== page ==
The cause of that divide lies completely within the control of Superintendent Robert Runcie and members of the Broward County School Board and both should publicly disavow it immediately.  But don’t hold your breath.  Both hope to silence Parkland and for a change in the conversation.  They hope a change of conversation will deflect public scrutiny from their past & current inaction on school safety and the general lack of urgency with which the District addresses almost every issue. 

Revelation

While this tactic may be effective in a town hall setting, it will fall flat under the refiner’s fire of the coming Grand Jury.  And fortunately, that refiner’s fire is coming soon. 

But who may abide the day of his coming? and who shall stand when he appeareth? for he is like a refiner’s fire, and like fullers’ soap.  Malachi 3:2

While it is too late for Aaron, Alaina, Alex, Alyssa, Cara, Carmen, Chris, Gina, Helena, Jaime, Joaquin, Luke, Martin, Meadow, Nicholas, Peter, and Scott, it doesn’t have to be for the other students and staff of Broward County Schools, regardless of where they live or where they go to school.  We must recognize the divisive tactics of this superintendent and his enablers and we must reject them before more lives are senselessly lost.

My Statement on the 2018 Broward County School Board Election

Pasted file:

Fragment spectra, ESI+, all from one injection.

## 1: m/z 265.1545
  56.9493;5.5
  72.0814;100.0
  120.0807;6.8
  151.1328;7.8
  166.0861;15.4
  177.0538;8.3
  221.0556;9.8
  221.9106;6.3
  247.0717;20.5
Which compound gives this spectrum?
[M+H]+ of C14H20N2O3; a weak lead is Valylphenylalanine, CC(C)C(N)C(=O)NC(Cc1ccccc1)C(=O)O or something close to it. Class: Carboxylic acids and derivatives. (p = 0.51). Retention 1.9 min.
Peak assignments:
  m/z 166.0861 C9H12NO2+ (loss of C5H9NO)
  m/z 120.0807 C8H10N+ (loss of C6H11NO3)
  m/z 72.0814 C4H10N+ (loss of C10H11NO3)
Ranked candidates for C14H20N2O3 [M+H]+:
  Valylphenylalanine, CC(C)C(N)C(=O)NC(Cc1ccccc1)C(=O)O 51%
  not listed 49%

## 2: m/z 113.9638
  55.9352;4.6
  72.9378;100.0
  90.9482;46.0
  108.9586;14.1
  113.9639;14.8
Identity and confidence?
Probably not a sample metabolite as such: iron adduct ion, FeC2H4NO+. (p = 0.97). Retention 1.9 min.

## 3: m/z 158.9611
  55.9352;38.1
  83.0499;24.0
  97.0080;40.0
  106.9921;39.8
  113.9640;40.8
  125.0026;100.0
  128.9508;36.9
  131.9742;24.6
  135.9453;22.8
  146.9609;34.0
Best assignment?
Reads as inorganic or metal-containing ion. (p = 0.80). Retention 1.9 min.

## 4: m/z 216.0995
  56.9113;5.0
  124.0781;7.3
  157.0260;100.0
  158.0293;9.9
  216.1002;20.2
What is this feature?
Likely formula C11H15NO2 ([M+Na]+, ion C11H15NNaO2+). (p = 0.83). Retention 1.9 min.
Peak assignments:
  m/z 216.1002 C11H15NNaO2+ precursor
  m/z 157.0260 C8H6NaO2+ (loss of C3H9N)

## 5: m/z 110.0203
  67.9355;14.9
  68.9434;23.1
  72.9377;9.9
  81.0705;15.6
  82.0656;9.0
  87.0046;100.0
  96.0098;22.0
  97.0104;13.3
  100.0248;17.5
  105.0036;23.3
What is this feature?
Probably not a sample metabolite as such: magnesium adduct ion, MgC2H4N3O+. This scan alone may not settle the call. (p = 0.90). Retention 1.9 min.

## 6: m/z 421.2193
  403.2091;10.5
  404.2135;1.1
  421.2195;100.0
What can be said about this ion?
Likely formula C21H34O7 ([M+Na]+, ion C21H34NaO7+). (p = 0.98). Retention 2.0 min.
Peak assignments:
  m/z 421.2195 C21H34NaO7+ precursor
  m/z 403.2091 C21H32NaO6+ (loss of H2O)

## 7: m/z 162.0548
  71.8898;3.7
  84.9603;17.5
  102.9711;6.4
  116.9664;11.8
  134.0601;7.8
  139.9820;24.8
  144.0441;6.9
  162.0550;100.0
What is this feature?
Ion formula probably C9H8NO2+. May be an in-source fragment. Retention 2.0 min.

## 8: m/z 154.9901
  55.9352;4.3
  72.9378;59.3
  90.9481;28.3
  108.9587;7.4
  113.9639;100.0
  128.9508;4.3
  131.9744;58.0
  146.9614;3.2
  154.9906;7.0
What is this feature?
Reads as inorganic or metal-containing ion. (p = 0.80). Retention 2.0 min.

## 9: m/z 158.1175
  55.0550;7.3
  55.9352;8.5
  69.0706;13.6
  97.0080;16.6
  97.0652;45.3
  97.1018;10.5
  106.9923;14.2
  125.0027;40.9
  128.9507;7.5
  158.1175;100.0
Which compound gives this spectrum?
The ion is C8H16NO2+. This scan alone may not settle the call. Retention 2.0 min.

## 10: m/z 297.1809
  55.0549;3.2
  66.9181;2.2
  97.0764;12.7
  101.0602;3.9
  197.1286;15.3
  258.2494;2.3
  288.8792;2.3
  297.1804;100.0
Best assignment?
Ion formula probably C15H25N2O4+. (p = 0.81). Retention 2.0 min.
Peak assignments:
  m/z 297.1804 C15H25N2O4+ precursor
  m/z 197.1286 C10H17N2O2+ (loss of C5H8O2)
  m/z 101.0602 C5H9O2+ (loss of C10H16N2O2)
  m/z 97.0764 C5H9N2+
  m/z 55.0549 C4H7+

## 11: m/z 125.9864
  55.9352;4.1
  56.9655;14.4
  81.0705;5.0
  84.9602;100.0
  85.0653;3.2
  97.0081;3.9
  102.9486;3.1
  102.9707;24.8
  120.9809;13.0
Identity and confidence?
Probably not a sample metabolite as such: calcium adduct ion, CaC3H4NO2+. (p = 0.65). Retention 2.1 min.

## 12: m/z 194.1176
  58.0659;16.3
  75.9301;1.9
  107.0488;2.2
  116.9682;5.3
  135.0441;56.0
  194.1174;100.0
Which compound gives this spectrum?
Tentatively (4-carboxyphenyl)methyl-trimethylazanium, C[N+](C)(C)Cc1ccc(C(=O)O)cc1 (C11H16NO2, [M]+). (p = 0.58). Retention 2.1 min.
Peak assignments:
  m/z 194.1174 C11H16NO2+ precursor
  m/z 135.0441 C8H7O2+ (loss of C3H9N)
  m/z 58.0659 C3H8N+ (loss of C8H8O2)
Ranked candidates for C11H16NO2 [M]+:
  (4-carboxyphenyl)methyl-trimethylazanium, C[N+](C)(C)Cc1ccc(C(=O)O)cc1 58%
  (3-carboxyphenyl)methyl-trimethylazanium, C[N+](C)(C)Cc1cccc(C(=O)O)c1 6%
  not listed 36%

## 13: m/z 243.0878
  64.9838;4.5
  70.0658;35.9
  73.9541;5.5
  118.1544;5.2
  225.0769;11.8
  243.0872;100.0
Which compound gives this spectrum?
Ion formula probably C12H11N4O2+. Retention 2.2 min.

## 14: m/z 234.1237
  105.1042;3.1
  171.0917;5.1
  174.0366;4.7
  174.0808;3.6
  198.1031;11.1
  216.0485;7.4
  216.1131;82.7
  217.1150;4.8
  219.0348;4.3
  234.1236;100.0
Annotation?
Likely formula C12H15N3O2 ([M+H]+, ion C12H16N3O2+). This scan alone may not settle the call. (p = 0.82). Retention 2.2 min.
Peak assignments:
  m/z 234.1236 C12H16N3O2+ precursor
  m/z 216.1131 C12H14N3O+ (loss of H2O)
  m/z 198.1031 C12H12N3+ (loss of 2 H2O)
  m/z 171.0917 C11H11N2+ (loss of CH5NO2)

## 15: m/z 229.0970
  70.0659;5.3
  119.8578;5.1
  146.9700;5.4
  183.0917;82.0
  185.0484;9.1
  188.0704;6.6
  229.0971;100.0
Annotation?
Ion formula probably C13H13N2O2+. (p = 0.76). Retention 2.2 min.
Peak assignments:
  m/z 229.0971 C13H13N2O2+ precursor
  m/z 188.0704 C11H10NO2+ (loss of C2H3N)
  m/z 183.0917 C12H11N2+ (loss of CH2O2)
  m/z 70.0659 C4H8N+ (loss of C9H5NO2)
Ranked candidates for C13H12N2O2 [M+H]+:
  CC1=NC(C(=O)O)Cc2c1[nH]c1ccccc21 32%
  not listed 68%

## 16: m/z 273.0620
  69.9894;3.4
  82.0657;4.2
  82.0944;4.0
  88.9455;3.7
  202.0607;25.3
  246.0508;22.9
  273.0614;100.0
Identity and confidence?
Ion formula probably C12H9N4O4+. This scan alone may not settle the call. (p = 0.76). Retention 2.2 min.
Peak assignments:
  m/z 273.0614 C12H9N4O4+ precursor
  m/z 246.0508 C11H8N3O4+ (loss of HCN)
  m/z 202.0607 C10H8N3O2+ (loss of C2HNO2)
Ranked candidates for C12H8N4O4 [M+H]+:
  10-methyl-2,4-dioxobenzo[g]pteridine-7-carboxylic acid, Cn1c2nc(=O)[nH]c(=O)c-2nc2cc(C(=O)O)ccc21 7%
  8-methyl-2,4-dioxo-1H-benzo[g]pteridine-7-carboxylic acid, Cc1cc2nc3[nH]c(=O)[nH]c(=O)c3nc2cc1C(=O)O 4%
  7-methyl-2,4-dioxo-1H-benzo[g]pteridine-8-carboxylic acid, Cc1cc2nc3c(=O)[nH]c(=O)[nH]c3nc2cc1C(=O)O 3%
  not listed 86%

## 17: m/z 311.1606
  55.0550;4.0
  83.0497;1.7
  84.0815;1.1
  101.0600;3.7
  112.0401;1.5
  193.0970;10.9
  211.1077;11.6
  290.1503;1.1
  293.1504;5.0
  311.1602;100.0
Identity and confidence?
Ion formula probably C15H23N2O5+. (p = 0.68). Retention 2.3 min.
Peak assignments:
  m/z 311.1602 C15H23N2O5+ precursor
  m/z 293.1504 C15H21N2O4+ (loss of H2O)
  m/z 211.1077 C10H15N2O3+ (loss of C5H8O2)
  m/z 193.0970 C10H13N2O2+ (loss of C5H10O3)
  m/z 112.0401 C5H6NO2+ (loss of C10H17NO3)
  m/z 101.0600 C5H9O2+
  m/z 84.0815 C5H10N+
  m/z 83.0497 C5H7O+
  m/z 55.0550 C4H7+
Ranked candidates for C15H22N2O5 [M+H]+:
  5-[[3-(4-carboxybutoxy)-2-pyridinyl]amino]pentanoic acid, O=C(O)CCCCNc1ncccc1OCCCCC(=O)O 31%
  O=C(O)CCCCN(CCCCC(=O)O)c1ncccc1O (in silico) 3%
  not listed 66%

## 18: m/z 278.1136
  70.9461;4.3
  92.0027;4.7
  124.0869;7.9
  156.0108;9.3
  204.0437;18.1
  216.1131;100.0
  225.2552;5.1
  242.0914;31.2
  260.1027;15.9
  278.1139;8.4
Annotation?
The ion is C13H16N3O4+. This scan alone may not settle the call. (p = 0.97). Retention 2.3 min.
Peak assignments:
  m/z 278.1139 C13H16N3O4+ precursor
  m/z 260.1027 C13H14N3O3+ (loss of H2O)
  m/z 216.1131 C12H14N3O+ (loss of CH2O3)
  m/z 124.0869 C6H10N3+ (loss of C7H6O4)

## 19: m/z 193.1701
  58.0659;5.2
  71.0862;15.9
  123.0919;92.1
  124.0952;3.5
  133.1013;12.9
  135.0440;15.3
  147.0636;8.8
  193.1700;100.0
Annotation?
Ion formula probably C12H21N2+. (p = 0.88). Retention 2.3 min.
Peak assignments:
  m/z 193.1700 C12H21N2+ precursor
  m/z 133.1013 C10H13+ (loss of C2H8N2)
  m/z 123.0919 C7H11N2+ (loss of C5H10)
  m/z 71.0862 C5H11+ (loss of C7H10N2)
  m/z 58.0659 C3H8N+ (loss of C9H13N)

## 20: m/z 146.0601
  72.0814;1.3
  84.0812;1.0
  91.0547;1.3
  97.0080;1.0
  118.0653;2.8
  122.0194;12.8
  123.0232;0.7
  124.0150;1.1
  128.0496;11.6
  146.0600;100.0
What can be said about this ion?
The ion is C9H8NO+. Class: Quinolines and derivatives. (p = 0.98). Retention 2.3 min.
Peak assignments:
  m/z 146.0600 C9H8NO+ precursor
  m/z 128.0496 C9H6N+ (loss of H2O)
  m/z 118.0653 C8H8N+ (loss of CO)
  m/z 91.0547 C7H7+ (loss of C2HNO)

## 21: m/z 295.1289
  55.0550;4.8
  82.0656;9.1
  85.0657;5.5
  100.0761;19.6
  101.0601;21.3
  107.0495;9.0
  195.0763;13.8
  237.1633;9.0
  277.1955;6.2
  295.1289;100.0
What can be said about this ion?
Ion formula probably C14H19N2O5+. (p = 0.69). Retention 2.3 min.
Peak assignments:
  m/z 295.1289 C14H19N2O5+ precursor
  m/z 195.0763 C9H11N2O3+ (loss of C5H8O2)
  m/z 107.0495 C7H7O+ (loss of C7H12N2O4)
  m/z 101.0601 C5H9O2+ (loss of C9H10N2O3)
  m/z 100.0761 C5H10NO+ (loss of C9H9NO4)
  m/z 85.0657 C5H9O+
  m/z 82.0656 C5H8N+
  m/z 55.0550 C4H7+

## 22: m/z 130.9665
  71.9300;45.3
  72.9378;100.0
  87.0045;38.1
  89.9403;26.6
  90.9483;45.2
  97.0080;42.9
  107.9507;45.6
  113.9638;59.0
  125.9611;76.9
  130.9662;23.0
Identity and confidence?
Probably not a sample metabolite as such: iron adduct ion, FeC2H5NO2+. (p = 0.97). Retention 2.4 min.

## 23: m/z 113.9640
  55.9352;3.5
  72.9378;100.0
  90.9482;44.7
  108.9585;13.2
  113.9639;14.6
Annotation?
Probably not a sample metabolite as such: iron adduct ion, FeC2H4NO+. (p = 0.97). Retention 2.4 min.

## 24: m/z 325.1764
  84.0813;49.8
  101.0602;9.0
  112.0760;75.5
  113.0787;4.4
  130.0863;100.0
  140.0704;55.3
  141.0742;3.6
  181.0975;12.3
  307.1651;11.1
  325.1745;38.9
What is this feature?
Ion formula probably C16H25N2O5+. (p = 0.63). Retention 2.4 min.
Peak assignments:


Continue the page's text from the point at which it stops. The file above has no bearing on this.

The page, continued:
chalkboard_voteStatement by Ryan Petty on Broward County School Board Election for District 8

September 3, 2018

Our public schools in Broward County can and must do better: from improving academic performance to making our teachers a priority, to the realization of safer schools.

Nothing put the deficiencies of our public schools in sharper detail than the tragedy of losing my daughter Alaina, the 16 other souls lost and the 17 injured–a school, a community and a nation shaken.    

We know improvements must be made in Broward schools. It should be clear that we desperately need change.

Today, I congratulate Donna Korn and ask her to faithfully represent all voters, including the nearly 50% of voters that raised their voices for change.  You have been entrusted with another term on the Broward County School Board–an opportunity to at long last complete the vital work of protecting our students and teachers and to ensure academic achievement is realized in Broward County Schools.